We all have our favorite colors. Maybe you’re a blue man while your neighbor likes his people eaters purple and your wife likes her monsters green. That’s all well and good, but the thing is, there’s a difference between these subjective assessments and the objective, highly scientific world of listicle ranking. What are the criteria for a truly great shade of visual light? Does it take a numerically provocative and controversial wavelength like 666 nm? Or is it being an egalitarian color like gray, which all sighted peoples can enjoy regardless of colorblindness? Maybe it’s being a part of famous holiday group like red and green at Christmastime? The truth is it’s not an easy question, and there are no bright line answers. Many factors make a great color, and no single aspect will put one over the top. That’s why we decided to defer to the experts for some real answers. After polling some of most well known and respected names in the field of color, we analyzed the results and came up with this short list of the Five Greatest Colors of All Time. Enjoy!
The color of cartoon suns, Texas roses and urine, where would the world be without this classic color? Would golden showers and tooth whitening kits still exist? Would America’s dog pounds incarcerate Labrador retrievers at a higher rate? Easily the most well known non-RGB color next to orange, yellow has long fascinated both scholars and laymen alike, and in fact yellow is among the oldest of colors.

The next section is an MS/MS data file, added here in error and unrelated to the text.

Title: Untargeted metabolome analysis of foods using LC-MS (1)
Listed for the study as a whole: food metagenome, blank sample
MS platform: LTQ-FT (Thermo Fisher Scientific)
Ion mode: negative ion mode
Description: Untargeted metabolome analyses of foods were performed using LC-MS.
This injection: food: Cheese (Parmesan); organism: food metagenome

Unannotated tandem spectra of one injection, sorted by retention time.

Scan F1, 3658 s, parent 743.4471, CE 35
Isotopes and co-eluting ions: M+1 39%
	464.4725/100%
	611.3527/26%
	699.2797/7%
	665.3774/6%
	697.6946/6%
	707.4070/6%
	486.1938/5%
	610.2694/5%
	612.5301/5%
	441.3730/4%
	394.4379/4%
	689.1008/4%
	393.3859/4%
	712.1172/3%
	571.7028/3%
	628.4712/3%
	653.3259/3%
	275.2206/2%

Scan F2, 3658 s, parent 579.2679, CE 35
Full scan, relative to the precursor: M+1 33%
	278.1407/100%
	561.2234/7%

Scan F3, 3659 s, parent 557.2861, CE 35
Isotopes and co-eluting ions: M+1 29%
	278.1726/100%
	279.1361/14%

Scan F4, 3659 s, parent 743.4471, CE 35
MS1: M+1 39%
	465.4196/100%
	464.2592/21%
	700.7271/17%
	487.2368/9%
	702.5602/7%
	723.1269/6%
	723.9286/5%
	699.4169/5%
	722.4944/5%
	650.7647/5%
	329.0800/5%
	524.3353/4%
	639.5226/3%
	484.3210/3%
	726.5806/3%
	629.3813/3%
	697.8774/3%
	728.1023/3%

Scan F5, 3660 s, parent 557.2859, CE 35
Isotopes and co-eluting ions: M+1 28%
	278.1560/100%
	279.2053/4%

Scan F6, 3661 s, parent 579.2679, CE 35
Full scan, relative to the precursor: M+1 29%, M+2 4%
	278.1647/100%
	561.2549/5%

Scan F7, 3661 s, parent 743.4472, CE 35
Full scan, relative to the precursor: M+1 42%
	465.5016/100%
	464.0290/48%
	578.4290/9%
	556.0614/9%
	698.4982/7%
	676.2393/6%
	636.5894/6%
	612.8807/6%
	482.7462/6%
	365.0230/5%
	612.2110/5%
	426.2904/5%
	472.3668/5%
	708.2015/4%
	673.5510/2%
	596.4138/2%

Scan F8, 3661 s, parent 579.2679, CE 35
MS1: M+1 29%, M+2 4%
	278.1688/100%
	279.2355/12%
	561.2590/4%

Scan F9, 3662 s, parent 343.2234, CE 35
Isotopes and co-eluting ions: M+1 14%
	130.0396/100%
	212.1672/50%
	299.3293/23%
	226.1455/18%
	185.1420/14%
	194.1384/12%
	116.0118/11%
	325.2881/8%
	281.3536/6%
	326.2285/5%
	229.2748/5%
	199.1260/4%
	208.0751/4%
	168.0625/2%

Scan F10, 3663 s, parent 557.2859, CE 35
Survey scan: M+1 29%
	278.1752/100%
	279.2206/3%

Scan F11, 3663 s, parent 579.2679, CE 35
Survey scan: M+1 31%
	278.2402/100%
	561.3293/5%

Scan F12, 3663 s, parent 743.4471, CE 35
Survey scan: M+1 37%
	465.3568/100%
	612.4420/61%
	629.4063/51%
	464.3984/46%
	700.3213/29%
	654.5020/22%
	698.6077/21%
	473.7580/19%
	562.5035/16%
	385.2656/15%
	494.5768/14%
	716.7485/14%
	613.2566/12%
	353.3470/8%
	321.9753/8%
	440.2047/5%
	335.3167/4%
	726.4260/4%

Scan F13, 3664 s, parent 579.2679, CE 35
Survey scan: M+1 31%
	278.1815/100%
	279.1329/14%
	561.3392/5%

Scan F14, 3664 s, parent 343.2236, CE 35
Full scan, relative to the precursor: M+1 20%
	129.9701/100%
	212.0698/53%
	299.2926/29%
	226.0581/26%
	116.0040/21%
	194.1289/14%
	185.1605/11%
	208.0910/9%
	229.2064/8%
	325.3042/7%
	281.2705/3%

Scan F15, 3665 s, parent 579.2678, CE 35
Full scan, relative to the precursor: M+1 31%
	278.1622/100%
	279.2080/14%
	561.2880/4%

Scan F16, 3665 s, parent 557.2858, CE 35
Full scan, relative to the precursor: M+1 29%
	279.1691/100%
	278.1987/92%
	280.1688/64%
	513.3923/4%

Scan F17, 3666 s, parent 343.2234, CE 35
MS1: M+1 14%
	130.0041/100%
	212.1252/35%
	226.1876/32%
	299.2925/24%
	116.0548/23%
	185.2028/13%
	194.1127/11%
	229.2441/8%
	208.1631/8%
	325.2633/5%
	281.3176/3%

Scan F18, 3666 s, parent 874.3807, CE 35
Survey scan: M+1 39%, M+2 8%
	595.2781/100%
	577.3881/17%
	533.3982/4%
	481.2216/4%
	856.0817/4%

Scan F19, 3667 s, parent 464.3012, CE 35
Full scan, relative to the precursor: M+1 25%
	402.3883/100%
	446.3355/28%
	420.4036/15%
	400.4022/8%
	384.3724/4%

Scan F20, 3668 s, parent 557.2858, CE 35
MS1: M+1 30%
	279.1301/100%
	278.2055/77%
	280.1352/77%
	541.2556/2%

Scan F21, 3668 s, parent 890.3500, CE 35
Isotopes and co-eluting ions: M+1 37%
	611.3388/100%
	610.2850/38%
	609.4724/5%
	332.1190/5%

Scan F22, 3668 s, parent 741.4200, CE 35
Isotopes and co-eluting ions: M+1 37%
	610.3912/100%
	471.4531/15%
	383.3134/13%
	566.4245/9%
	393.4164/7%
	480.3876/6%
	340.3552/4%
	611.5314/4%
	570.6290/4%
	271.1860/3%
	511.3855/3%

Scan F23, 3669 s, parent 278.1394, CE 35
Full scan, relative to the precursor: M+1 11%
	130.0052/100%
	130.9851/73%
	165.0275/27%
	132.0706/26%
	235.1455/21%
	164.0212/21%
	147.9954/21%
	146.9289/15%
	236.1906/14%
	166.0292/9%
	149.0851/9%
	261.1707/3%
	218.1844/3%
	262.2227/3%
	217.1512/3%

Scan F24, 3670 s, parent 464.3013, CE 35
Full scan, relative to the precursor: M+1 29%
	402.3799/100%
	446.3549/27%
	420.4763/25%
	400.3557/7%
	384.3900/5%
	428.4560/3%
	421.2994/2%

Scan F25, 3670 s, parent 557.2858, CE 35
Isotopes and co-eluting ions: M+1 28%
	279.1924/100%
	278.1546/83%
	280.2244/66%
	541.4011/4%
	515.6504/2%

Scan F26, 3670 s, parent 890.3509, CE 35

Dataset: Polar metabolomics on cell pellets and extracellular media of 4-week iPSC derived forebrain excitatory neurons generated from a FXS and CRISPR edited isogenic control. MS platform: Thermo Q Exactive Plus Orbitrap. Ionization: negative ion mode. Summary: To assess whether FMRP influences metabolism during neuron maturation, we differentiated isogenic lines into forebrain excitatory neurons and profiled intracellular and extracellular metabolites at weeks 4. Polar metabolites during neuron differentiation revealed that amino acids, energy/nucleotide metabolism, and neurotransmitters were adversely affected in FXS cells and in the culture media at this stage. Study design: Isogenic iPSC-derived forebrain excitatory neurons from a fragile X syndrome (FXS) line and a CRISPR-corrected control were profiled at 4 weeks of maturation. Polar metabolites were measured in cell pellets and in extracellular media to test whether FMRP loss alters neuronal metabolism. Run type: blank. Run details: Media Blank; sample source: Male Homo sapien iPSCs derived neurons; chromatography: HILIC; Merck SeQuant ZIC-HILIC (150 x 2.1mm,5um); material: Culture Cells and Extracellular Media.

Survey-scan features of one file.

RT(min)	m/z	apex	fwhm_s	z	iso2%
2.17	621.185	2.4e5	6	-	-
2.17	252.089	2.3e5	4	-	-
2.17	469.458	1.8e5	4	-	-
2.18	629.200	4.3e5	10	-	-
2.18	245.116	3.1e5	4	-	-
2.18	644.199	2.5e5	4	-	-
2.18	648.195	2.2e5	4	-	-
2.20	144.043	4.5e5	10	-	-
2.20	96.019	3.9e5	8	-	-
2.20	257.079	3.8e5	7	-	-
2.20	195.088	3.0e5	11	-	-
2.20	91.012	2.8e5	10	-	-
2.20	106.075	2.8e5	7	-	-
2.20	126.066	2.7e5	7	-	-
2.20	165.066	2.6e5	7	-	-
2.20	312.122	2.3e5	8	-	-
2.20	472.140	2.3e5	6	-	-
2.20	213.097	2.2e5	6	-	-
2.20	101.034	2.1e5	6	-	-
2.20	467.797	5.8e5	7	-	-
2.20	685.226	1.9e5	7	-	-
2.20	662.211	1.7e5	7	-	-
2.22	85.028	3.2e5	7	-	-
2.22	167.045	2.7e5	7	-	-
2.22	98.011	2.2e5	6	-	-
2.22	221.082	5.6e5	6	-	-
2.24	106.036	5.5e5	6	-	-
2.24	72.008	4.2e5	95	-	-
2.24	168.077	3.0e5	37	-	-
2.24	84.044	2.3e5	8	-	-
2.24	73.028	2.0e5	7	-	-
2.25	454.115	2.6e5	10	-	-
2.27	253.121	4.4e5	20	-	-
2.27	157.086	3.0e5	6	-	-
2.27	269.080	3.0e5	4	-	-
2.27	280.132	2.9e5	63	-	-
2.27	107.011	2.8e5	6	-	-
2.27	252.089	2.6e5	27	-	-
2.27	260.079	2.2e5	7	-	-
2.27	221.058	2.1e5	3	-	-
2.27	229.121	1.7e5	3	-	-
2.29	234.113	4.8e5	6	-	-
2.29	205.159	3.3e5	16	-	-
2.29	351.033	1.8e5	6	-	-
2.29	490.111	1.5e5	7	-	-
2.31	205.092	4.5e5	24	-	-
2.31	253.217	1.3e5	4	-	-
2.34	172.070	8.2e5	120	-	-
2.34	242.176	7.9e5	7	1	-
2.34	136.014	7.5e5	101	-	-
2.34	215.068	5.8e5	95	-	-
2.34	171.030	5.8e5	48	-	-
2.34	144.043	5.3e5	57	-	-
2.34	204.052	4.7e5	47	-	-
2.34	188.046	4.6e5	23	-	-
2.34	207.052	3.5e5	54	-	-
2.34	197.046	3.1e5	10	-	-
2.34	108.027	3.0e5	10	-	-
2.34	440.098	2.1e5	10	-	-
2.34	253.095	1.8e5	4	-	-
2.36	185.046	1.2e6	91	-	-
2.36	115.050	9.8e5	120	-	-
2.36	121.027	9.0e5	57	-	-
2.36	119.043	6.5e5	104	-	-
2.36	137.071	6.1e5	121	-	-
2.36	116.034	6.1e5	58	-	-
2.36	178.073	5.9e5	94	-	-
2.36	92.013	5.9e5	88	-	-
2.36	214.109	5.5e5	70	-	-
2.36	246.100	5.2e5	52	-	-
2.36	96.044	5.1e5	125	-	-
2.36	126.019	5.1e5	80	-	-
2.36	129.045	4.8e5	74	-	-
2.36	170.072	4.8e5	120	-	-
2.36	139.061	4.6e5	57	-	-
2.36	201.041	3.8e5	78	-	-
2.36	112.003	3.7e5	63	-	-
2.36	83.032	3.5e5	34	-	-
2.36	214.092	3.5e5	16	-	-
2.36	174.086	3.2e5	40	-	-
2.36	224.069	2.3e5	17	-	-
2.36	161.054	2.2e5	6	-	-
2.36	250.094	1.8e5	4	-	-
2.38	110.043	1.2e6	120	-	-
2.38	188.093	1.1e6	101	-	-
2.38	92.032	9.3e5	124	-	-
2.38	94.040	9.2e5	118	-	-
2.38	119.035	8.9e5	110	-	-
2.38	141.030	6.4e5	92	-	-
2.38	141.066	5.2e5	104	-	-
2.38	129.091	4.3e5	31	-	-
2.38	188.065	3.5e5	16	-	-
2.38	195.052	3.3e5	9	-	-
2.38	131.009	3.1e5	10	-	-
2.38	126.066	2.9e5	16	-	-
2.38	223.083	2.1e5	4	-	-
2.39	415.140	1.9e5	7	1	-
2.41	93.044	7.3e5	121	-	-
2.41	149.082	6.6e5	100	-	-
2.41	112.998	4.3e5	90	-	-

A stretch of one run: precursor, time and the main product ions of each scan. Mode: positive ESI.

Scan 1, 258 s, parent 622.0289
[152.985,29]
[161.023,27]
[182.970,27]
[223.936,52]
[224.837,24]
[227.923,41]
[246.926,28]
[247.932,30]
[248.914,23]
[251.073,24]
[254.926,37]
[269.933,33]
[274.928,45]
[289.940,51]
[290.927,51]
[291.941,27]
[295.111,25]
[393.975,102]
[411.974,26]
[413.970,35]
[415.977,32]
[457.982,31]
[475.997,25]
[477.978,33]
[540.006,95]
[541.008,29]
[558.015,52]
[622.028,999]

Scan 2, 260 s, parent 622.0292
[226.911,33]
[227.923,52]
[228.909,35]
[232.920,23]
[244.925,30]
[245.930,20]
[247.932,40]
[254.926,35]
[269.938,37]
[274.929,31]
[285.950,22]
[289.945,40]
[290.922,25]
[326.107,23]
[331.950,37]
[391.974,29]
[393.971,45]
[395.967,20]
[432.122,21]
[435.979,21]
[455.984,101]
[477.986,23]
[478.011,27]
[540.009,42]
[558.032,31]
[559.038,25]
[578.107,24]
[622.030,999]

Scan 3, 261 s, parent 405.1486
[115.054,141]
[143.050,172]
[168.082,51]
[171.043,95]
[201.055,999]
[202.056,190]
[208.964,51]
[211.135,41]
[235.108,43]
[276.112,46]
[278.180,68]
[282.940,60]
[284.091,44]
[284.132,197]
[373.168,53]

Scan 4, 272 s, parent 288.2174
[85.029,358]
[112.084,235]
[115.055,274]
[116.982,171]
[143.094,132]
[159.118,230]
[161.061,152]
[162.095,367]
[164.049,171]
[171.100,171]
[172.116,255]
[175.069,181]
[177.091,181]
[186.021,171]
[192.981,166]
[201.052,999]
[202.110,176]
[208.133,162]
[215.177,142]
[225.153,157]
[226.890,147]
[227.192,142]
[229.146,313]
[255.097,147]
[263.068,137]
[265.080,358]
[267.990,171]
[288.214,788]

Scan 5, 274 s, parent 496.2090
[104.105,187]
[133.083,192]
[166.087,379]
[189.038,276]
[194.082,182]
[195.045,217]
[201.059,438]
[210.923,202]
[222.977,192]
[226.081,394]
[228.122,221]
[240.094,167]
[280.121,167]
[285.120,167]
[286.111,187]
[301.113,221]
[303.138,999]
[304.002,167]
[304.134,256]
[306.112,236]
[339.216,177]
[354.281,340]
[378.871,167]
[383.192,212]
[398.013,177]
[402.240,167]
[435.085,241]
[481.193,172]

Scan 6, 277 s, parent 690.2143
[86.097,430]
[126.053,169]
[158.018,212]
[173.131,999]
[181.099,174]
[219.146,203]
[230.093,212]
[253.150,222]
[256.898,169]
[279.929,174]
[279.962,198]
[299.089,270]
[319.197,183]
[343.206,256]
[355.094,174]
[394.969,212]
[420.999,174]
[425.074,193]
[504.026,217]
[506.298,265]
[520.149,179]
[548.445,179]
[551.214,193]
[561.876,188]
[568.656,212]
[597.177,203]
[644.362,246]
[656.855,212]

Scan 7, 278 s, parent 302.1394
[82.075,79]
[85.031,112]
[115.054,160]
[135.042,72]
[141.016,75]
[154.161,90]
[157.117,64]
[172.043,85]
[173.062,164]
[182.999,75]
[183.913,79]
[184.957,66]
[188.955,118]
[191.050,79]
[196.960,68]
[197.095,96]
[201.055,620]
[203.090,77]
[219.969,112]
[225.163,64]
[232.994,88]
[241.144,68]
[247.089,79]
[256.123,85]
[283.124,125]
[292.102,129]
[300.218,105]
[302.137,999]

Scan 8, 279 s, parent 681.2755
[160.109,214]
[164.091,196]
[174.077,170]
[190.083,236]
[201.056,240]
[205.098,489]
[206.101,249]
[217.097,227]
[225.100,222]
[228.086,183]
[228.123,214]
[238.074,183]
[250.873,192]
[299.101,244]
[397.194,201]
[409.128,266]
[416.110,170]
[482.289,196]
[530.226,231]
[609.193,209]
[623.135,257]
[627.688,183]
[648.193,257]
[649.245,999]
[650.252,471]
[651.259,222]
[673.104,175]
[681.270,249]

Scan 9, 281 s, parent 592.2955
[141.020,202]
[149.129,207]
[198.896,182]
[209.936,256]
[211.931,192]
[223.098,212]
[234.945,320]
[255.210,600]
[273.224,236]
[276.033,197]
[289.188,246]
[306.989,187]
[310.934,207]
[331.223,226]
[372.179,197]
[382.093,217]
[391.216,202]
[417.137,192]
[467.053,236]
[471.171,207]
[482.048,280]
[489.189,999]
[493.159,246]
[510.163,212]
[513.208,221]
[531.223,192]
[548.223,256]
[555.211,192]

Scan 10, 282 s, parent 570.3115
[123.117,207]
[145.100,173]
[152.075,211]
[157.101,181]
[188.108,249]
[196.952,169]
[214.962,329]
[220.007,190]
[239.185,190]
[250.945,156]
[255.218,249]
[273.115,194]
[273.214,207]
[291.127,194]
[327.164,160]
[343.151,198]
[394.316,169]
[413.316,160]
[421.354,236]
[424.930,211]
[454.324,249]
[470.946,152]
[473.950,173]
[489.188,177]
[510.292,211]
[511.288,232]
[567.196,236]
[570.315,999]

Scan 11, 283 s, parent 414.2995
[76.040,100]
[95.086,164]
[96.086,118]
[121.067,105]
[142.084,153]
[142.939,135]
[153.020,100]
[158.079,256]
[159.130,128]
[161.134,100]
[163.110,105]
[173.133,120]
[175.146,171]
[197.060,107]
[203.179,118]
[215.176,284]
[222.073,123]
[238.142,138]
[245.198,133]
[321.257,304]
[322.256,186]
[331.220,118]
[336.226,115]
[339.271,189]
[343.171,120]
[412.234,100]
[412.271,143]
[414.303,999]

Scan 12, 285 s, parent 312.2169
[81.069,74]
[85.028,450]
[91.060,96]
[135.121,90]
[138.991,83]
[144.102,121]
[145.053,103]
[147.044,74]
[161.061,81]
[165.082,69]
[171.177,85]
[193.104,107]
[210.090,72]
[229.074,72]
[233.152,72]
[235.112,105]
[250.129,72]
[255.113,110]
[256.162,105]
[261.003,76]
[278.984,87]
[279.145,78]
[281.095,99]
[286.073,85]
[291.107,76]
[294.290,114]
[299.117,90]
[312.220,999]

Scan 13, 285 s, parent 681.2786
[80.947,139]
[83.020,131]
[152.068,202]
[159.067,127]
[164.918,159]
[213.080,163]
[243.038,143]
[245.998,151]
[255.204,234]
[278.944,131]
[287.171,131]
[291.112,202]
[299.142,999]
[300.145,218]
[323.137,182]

“A lot of people don’t know this, but the Egyptians first discovered yellow nearly 5,000 years,” says Smithsonian Color Historian Theodore “Red” Pierce. “See, back then alcoholic beverages were very expensive and poorer Egyptians used to collect the urine of rich drunks and chug it in the hopes of catching a buzz. One day a curious Egyptian thought to look down at the collecting liquid and probably said to himself, ‘Just what the heck is that?’ This may seem hard to believe in the age of the modern flush toilet, but before that nobody even knew urine had a color since they pissed on the ground and their urine dispersed. It was a pretty big discovery at the time. There are actually several walls of hieroglyphics dedicated to the event in the Valley of the Kings. They thought the color was a gift from the sun god Ra.”
You either love it or hate it, but everyone has to admit orange has been an extremely influential, even revolutionary color, its work paving the way for the dozens of non-RGB colors that came on the scene after it.
“Because non-RGB colors are so ubiquitous in media and popular culture nowadays, it’s easy to forget that before orange non-RGB colors weren’t even allowed on television,” says Kodak Noted Scholar Alvin Pickens, a color expert and self-described orange-aholic. “When my grandmother was a child, orange was an outlaw color. People called it ‘Satanic’ because of its association with Halloween. Heck, you can still watch old newsreel ads with blue-colored citrus fruits. Of course everyone knew a tangerine was orange, but it just wasn’t proper to show it on television.”